- Cal Fire says the catastrophic Camp Fire in November 2018 was caused by electrical transmission lines owned by Pacific Gas & Electric.
- The state agency says it conducted "a very meticulous and thorough investigation" of the Camp Fire, the deadliest and most destructive fire in California history, which resulted in 85 civilian fatalities.
- PG&E could potentially face criminal charges from the 2018 blaze.
LOS ANGELES — Cal Fire said Wednesday the catastrophic Camp Fire in November 2018 was caused by electrical transmission lines owned by Pacific Gas & Electric.
In a statement, the state agency said it conducted "a very meticulous and thorough investigation" of the Camp Fire — the deadliest and most destructive fire in California history. The Camp Fire destroyed most of the town of Paradise, California, resulting in 85 civilian fatalities and the destruction of more than 18,800 structures.
In February, PG&E said in a regulatory filing that it believed it's "probable" that the company's equipment will be found to be the source of the Camp Fire. Before that, the company also acknowledged it had problems with its transmission equipment near the site of the blaze.
"Cal Fire announced today that it has determined that PG&E electrical transmission lines near Pulga were a cause of the Camp Fire," said PG&E in a statement Wednesday. "PG&E accepts this determination."
That said, the San Francisco-based company added it has "not been able to form a conclusion as to whether a second fire ignited as a result of vegetation contact with PG&E electrical distribution lines, as Cal Fire also determined."
PG&E, the state's largest electric utility, filed for bankruptcy protection in late January after being hit with a flood of lawsuits from devastating wildfires in Northern California in 2017 and 2018, including the Camp Fire in Butte County.
Lawsuits from Camp Fire survivors could take years to resolve, and PG&E could potentially face criminal charges in connection with the 2018 blaze, including murder or involuntary manslaughter. Cal Fire said its investigative report was forwarded to Butte County District Attorney Mike Ramsey.
"The act by Cal Fire of forwarding its report is strictly symbolic," Ramsey's office said in a statement Wednesday. "The fact the Camp Fire was started by a malfunction of equipment on a Pacific Gas & Electric Company transmission line has been known for months by investigators and had been, essentially, admitted by Pacific Gas & Electric in an early December 2018 report to the California Public Utility Commission."
Added the District Attorney's office, "The investigation into how and why the PG&E transmission line equipment failed is ongoing in an effort to determine if PG&E or any of its personnel have any criminal liability. There will be no further comments on the status of the investigation, which is expected to last from weeks to months."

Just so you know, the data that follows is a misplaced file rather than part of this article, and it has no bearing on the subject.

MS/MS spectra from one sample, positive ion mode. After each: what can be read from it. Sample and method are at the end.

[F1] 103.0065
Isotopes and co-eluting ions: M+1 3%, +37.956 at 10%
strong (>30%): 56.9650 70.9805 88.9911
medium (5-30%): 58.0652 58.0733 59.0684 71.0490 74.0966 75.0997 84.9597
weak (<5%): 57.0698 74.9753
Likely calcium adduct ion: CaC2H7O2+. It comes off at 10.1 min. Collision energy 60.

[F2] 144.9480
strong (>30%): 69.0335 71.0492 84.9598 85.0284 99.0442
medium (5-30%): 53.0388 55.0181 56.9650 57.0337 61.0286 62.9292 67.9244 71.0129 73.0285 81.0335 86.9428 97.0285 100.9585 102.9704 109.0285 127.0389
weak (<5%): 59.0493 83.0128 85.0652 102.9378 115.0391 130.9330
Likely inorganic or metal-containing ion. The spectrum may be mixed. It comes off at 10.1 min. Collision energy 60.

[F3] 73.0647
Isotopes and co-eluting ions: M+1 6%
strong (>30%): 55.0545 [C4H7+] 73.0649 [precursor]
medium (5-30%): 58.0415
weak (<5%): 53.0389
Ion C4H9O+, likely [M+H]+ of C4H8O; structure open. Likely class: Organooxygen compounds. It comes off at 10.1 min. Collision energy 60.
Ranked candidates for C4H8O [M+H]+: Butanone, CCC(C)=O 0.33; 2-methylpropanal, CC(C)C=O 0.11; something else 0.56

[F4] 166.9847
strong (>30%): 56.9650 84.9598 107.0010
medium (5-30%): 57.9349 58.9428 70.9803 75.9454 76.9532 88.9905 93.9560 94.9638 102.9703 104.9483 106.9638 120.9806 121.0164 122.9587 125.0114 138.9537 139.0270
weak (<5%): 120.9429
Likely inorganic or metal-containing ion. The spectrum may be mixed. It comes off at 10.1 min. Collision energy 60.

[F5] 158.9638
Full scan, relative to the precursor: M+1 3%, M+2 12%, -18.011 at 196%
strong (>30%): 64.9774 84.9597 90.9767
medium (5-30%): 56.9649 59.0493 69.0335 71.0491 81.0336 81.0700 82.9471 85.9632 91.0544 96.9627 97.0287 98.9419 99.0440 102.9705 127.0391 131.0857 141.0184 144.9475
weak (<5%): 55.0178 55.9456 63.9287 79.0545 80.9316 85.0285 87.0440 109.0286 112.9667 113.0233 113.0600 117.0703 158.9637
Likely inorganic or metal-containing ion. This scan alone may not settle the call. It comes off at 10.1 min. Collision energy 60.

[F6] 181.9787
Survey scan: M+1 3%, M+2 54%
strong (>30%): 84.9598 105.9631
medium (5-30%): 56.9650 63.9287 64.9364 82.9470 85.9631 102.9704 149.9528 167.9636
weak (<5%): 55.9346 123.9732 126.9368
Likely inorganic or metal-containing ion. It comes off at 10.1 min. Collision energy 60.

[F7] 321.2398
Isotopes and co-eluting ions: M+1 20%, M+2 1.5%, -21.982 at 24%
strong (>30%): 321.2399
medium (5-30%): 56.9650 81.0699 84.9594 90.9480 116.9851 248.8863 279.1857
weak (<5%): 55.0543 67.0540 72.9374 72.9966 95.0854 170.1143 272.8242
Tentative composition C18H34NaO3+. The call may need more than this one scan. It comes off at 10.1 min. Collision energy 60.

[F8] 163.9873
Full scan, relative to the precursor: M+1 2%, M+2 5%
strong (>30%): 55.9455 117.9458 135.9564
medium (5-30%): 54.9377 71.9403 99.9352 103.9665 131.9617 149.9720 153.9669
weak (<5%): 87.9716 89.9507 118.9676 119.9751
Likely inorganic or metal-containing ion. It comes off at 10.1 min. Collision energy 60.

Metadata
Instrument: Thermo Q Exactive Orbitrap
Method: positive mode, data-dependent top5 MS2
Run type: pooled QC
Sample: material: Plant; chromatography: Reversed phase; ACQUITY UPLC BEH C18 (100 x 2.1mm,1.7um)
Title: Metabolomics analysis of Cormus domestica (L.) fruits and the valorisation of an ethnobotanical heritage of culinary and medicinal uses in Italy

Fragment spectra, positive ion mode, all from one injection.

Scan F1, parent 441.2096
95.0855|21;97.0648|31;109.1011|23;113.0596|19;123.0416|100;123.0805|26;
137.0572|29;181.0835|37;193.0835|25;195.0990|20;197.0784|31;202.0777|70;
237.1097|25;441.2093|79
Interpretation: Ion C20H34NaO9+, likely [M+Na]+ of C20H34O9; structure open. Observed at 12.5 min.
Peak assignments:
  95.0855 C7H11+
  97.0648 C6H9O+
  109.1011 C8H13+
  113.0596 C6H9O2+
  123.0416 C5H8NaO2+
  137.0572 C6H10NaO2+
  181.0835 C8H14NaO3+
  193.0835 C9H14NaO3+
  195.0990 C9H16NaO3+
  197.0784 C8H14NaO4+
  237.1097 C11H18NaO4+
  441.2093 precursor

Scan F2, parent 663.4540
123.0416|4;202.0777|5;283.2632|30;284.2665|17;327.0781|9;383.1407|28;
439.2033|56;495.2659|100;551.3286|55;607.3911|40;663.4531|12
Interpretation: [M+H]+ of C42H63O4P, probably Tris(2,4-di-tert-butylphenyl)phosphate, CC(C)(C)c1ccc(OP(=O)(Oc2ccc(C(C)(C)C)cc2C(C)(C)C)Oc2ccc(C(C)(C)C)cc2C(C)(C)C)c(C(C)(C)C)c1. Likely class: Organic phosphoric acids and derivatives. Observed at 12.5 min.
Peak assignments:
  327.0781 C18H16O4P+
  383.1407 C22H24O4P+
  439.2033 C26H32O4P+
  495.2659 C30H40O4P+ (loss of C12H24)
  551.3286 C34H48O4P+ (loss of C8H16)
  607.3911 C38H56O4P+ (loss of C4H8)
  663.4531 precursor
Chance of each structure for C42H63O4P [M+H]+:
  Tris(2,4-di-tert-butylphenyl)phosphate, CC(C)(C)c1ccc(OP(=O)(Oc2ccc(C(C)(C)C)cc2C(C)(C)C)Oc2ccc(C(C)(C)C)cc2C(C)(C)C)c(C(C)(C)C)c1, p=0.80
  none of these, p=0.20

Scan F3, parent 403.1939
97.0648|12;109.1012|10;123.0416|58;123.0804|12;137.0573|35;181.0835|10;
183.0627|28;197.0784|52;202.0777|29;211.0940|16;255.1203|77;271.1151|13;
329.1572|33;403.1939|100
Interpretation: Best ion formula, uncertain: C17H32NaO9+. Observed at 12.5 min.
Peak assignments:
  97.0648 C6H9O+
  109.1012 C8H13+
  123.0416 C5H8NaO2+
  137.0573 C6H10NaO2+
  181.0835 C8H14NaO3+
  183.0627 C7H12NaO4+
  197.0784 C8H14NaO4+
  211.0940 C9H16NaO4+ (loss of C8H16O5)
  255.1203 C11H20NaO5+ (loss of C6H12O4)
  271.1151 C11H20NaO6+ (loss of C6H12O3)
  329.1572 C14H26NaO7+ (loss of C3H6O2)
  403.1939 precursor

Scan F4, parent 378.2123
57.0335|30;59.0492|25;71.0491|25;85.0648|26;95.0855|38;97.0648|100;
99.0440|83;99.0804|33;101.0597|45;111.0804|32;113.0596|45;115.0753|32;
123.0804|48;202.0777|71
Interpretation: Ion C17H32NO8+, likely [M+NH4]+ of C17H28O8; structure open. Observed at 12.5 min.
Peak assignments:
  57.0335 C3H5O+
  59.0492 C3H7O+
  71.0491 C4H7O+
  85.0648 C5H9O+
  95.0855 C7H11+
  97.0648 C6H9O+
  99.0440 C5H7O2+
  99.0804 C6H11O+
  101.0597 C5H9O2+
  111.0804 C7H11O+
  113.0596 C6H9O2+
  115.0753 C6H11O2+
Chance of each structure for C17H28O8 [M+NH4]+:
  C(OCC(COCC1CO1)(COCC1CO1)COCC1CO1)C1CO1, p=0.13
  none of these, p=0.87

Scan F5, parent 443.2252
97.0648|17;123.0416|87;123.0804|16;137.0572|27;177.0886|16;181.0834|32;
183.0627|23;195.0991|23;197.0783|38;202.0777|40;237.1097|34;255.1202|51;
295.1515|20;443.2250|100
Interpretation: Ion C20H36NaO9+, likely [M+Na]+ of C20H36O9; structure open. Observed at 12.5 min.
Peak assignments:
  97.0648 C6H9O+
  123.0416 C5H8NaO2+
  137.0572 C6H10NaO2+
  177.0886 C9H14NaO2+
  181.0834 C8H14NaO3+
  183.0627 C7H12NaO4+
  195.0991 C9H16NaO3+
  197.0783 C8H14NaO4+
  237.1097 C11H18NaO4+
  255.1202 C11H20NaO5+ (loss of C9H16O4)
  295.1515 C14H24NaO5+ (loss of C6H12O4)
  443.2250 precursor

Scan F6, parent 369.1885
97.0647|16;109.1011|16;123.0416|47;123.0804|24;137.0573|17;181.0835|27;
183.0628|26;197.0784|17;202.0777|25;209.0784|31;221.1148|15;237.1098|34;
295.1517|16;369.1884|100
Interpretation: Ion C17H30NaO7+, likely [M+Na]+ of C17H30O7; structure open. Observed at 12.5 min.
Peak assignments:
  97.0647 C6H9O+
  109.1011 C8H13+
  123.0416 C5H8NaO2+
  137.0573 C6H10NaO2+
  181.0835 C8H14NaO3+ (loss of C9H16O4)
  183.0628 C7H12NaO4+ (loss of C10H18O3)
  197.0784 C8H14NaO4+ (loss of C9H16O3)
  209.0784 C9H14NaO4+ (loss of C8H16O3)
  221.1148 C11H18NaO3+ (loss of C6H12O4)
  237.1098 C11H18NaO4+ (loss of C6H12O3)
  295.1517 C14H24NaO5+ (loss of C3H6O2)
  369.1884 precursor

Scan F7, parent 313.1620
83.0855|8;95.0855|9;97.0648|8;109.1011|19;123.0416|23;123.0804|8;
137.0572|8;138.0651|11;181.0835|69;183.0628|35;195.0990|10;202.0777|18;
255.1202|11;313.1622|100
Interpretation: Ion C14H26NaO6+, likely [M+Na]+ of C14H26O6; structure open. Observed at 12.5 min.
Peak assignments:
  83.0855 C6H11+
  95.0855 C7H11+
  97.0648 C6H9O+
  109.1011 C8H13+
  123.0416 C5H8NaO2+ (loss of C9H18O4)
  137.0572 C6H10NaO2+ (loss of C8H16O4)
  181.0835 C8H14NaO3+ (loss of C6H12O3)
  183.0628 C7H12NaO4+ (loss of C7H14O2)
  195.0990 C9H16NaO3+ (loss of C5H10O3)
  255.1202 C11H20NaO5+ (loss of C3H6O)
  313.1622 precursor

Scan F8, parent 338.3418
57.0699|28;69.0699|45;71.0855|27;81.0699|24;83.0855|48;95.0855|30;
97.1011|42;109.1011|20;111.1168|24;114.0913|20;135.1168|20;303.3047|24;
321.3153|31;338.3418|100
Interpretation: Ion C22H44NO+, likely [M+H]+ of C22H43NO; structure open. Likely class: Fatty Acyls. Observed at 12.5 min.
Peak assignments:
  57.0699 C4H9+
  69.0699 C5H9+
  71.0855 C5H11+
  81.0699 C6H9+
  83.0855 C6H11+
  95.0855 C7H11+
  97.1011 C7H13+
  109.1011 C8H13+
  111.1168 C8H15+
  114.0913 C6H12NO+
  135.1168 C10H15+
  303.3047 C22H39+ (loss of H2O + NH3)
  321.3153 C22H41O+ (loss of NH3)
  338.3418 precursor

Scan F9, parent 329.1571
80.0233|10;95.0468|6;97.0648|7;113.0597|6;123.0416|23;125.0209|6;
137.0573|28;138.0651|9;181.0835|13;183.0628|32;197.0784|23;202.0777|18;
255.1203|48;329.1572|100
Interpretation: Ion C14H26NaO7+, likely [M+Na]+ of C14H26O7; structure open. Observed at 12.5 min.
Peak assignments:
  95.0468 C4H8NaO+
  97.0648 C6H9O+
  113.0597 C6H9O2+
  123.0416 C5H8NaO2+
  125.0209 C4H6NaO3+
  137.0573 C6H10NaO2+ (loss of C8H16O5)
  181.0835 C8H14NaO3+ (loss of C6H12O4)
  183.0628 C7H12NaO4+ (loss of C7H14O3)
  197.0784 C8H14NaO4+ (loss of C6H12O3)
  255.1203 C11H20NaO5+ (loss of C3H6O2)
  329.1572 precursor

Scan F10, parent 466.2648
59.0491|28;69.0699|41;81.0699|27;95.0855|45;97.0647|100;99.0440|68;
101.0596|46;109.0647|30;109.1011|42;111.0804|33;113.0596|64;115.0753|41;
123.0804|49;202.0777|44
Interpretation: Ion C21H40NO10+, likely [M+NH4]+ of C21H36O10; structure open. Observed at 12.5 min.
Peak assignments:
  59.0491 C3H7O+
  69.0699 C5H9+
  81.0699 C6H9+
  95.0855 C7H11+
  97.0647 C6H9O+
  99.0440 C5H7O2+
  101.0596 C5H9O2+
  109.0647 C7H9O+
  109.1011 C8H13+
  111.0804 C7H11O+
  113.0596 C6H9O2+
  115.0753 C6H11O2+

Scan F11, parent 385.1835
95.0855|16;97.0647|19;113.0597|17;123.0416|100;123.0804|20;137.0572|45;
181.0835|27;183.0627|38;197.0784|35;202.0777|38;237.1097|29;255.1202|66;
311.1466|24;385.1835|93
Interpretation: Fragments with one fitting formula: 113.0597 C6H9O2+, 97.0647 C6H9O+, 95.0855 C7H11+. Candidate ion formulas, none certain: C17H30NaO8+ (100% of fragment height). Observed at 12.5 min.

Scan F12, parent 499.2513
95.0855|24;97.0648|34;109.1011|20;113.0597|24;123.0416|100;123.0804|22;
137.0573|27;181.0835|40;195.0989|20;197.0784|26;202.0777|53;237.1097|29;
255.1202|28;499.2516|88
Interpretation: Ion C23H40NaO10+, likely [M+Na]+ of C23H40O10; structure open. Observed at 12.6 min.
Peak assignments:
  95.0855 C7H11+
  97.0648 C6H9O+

The 2018 blaze destroyed about 90% of the town of Paradise, which once had a population of nearly 27,000 residents. Survivors of the disaster have since been relocated to nearby communities, including Chico, Redding and Oroville.
According to Cal Fire, the combination of warm conditions and the presence of windy weather contributed to the quick spread of the Camp Fire, which investigators traced to electrical equipment owned and operated by PG&E.
"The tinder-dry vegetation and Red Flag conditions consisting of strong winds, low humidity and warm temperatures promoted this fire and caused extreme rates of spread, rapidly burning into Pulga to the east and west into Concow, Paradise, Magalia and the outskirts of east Chico," Cal Fire said.
Cal Fire said the second ignition site for the blaze was near the intersection of Concow and Rim roads.
"The cause of the second fire was determined to be vegetation into electrical distribution lines owned and operated by PG&E," the agency said. "This fire was consumed by the original fire which started earlier near Pulga."
There are state regulations requiring strict vegetation management practices by utilities such as PG&E, and they include standards for keeping vegetation clear of electrical transmission lines.
In California, utilities also face liability under what's known as inverse condemnation as well as for negligence claims for wildfire and other damaging incidents caused by such things as power lines or other utility equipment. PG&E could face liabilities exceeding $30 billion in connection with fires in 2017 and 2018.
Last month, California Gov. Gavin Newsom released a wildfire report that slammed PG&E for its role in major blazes and suggested the state could push to break up the utility. Newsom's office declined to comment Wednesday on Cal Fire's announcement.
Cal Fire previously found PG&E at fault for 17 wine country fires in 2017, including the Redwood Fire, which resulted in nine fatalities. The state agency also found PG&E responsible for the Cascade Fire that killed four in Yuba County in October 2017.
Shares of PG&E fell 1.6% in trading on Wednesday. The stock was down fractionally in after-hours trading.
WATCH: PG&E files for bankruptcy